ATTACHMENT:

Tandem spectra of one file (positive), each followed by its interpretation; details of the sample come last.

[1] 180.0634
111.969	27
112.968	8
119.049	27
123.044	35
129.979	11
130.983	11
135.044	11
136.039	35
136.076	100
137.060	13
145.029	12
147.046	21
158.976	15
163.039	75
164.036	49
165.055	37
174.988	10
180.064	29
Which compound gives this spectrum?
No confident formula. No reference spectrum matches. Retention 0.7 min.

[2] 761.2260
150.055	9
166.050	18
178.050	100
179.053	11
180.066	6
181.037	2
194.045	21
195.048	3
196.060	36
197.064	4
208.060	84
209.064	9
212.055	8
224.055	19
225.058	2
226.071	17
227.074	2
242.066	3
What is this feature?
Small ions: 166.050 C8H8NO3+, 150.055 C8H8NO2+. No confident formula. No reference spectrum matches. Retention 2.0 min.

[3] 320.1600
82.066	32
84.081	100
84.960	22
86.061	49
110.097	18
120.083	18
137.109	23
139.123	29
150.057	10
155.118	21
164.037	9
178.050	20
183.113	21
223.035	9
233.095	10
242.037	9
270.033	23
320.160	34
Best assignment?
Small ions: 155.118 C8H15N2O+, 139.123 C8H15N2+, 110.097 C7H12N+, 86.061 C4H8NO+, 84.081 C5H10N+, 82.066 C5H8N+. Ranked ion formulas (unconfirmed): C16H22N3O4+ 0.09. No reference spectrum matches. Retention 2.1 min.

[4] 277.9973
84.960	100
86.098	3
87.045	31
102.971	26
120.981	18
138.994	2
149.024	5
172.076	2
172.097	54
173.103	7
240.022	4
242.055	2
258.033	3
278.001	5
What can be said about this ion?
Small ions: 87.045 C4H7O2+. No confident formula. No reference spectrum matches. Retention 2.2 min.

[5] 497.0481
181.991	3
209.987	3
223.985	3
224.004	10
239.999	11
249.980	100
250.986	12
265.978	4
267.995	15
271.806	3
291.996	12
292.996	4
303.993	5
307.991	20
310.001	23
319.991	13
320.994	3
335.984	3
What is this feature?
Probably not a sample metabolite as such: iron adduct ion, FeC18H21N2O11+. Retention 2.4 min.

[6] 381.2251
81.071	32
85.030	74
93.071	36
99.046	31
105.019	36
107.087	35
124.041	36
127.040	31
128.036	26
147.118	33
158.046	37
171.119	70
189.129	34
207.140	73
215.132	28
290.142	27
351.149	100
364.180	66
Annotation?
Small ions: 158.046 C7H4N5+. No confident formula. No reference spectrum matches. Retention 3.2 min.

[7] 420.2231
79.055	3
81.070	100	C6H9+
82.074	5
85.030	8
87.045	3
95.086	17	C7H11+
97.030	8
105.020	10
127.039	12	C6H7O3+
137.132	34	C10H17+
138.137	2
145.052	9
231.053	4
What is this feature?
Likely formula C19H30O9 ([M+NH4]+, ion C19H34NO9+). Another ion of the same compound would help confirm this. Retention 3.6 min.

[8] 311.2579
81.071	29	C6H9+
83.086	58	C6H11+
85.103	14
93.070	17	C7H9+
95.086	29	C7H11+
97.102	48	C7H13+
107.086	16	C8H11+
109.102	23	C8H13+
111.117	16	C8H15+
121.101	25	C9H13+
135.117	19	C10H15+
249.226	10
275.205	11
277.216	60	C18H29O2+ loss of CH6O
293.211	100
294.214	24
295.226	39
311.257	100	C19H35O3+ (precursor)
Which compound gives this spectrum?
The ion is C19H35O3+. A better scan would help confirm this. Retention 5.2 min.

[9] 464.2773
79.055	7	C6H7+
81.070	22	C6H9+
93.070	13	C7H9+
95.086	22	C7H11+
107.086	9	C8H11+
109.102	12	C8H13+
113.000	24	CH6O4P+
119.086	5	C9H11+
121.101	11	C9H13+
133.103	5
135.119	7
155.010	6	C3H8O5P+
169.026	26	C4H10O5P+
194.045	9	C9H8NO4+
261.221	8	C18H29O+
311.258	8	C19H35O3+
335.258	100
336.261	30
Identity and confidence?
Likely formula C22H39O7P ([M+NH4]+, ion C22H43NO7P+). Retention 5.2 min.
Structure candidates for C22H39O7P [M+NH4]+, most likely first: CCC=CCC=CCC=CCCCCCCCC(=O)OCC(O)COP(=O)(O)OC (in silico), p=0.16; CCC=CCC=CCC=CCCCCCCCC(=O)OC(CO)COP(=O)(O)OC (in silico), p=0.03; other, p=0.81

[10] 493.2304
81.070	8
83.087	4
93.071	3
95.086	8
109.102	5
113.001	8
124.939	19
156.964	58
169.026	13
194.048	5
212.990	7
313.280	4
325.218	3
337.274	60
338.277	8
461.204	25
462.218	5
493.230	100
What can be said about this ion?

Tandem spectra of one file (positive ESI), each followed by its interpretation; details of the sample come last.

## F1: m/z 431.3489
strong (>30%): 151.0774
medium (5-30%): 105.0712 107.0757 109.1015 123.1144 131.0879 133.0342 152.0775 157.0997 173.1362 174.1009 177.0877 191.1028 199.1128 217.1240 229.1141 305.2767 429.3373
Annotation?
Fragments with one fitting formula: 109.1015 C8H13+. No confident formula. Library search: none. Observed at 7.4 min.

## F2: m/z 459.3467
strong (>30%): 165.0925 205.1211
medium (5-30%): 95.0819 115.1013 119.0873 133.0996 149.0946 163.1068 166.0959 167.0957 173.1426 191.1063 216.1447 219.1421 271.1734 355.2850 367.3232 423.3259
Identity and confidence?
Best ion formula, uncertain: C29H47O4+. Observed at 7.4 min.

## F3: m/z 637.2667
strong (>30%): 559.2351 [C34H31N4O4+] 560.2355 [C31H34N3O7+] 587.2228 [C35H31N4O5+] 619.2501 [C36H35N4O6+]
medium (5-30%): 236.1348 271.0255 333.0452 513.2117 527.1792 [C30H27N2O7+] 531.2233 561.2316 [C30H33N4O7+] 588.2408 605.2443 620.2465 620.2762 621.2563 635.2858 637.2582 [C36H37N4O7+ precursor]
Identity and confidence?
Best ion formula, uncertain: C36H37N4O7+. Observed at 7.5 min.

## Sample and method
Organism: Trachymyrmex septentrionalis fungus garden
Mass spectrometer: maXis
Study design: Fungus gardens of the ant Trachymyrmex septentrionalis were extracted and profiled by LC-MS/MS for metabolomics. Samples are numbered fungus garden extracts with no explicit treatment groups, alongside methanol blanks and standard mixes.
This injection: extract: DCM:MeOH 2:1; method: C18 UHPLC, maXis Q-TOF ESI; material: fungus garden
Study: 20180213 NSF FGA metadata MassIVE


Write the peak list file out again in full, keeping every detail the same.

Tandem spectra of one file (positive), each followed by its interpretation; details of the sample come last.

[1] 180.0634
111.969	27
112.968	8
119.049	27
123.044	35
129.979	11
130.983	11
135.044	11
136.039	35
136.076	100
137.060	13
145.029	12
147.046	21
158.976	15
163.039	75
164.036	49
165.055	37
174.988	10
180.064	29
Which compound gives this spectrum?
No confident formula. No reference spectrum matches. Retention 0.7 min.

[2] 761.2260
150.055	9
166.050	18
178.050	100
179.053	11
180.066	6
181.037	2
194.045	21
195.048	3
196.060	36
197.064	4
208.060	84
209.064	9
212.055	8
224.055	19
225.058	2
226.071	17
227.074	2
242.066	3
What is this feature?
Small ions: 166.050 C8H8NO3+, 150.055 C8H8NO2+. No confident formula. No reference spectrum matches. Retention 2.0 min.

[3] 320.1600
82.066	32
84.081	100
84.960	22
86.061	49
110.097	18
120.083	18
137.109	23
139.123	29
150.057	10
155.118	21
164.037	9
178.050	20
183.113	21
223.035	9
233.095	10
242.037	9
270.033	23
320.160	34
Best assignment?
Small ions: 155.118 C8H15N2O+, 139.123 C8H15N2+, 110.097 C7H12N+, 86.061 C4H8NO+, 84.081 C5H10N+, 82.066 C5H8N+. Ranked ion formulas (unconfirmed): C16H22N3O4+ 0.09. No reference spectrum matches. Retention 2.1 min.

[4] 277.9973
84.960	100
86.098	3
87.045	31
102.971	26
120.981	18
138.994	2
149.024	5
172.076	2
172.097	54
173.103	7
240.022	4
242.055	2
258.033	3
278.001	5
What can be said about this ion?
Small ions: 87.045 C4H7O2+. No confident formula. No reference spectrum matches. Retention 2.2 min.

[5] 497.0481
181.991	3
209.987	3
223.985	3
224.004	10
239.999	11
249.980	100
250.986	12
265.978	4
267.995	15
271.806	3
291.996	12
292.996	4
303.993	5
307.991	20
310.001	23
319.991	13
320.994	3
335.984	3
What is this feature?
Probably not a sample metabolite as such: iron adduct ion, FeC18H21N2O11+. Retention 2.4 min.

[6] 381.2251
81.071	32
85.030	74
93.071	36
99.046	31
105.019	36
107.087	35
124.041	36
127.040	31
128.036	26
147.118	33
158.046	37
171.119	70
189.129	34
207.140	73
215.132	28
290.142	27
351.149	100
364.180	66
Annotation?
Small ions: 158.046 C7H4N5+. No confident formula. No reference spectrum matches. Retention 3.2 min.

[7] 420.2231
79.055	3
81.070	100	C6H9+
82.074	5
85.030	8
87.045	3
95.086	17	C7H11+
97.030	8
105.020	10
127.039	12	C6H7O3+
137.132	34	C10H17+
138.137	2
145.052	9
231.053	4
What is this feature?
Likely formula C19H30O9 ([M+NH4]+, ion C19H34NO9+). Another ion of the same compound would help confirm this. Retention 3.6 min.

[8] 311.2579
81.071	29	C6H9+
83.086	58	C6H11+
85.103	14
93.070	17	C7H9+
95.086	29	C7H11+
97.102	48	C7H13+
107.086	16	C8H11+
109.102	23	C8H13+
111.117	16	C8H15+
121.101	25	C9H13+
135.117	19	C10H15+
249.226	10
275.205	11
277.216	60	C18H29O2+ loss of CH6O
293.211	100
294.214	24
295.226	39
311.257	100	C19H35O3+ (precursor)
Which compound gives this spectrum?
The ion is C19H35O3+. A better scan would help confirm this. Retention 5.2 min.

[9] 464.2773
79.055	7	C6H7+
81.070	22	C6H9+
93.070	13	C7H9+
95.086	22	C7H11+
107.086	9	C8H11+
109.102	12	C8H13+
113.000	24	CH6O4P+
119.086	5	C9H11+
121.101	11	C9H13+
133.103	5
135.119	7
155.010	6	C3H8O5P+
169.026	26	C4H10O5P+
194.045	9	C9H8NO4+
261.221	8	C18H29O+
311.258	8	C19H35O3+
335.258	100
336.261	30
Identity and confidence?
Likely formula C22H39O7P ([M+NH4]+, ion C22H43NO7P+). Retention 5.2 min.
Structure candidates for C22H39O7P [M+NH4]+, most likely first: CCC=CCC=CCC=CCCCCCCCC(=O)OCC(O)COP(=O)(O)OC (in silico), p=0.16; CCC=CCC=CCC=CCCCCCCCC(=O)OC(CO)COP(=O)(O)OC (in silico), p=0.03; other, p=0.81

[10] 493.2304
81.070	8
83.087	4
93.071	3
95.086	8
109.102	5
113.001	8
124.939	19
156.964	58
169.026	13
194.048	5
212.990	7
313.280	4
325.218	3
337.274	60
338.277	8
461.204	25
462.218	5
493.230	100
What can be said about this ion?

Tandem spectra of one file (positive ESI), each followed by its interpretation; details of the sample come last.

## F1: m/z 431.3489
strong (>30%): 151.0774
medium (5-30%): 105.0712 107.0757 109.1015 123.1144 131.0879 133.0342 152.0775 157.0997 173.1362 174.1009 177.0877 191.1028 199.1128 217.1240 229.1141 305.2767 429.3373
Annotation?
Fragments with one fitting formula: 109.1015 C8H13+. No confident formula. Library search: none. Observed at 7.4 min.

## F2: m/z 459.3467
strong (>30%): 165.0925 205.1211
medium (5-30%): 95.0819 115.1013 119.0873 133.0996 149.0946 163.1068 166.0959 167.0957 173.1426 191.1063 216.1447 219.1421 271.1734 355.2850 367.3232 423.3259
Identity and confidence?
Best ion formula, uncertain: C29H47O4+. Observed at 7.4 min.

## F3: m/z 637.2667
strong (>30%): 559.2351 [C34H31N4O4+] 560.2355 [C31H34N3O7+] 587.2228 [C35H31N4O5+] 619.2501 [C36H35N4O6+]
medium (5-30%): 236.1348 271.0255 333.0452 513.2117 527.1792 [C30H27N2O7+] 531.2233 561.2316 [C30H33N4O7+] 588.2408 605.2443 620.2465 620.2762 621.2563 635.2858 637.2582 [C36H37N4O7+ precursor]
Identity and confidence?
Best ion formula, uncertain: C36H37N4O7+. Observed at 7.5 min.

## Sample and method
Organism: Trachymyrmex septentrionalis fungus garden
Mass spectrometer: maXis
Study design: Fungus gardens of the ant Trachymyrmex septentrionalis were extracted and profiled by LC-MS/MS for metabolomics. Samples are numbered fungus garden extracts with no explicit treatment groups, alongside methanol blanks and standard mixes.
This injection: extract: DCM:MeOH 2:1; method: C18 UHPLC, maXis Q-TOF ESI; material: fungus garden
Study: 20180213 NSF FGA metadata MassIVE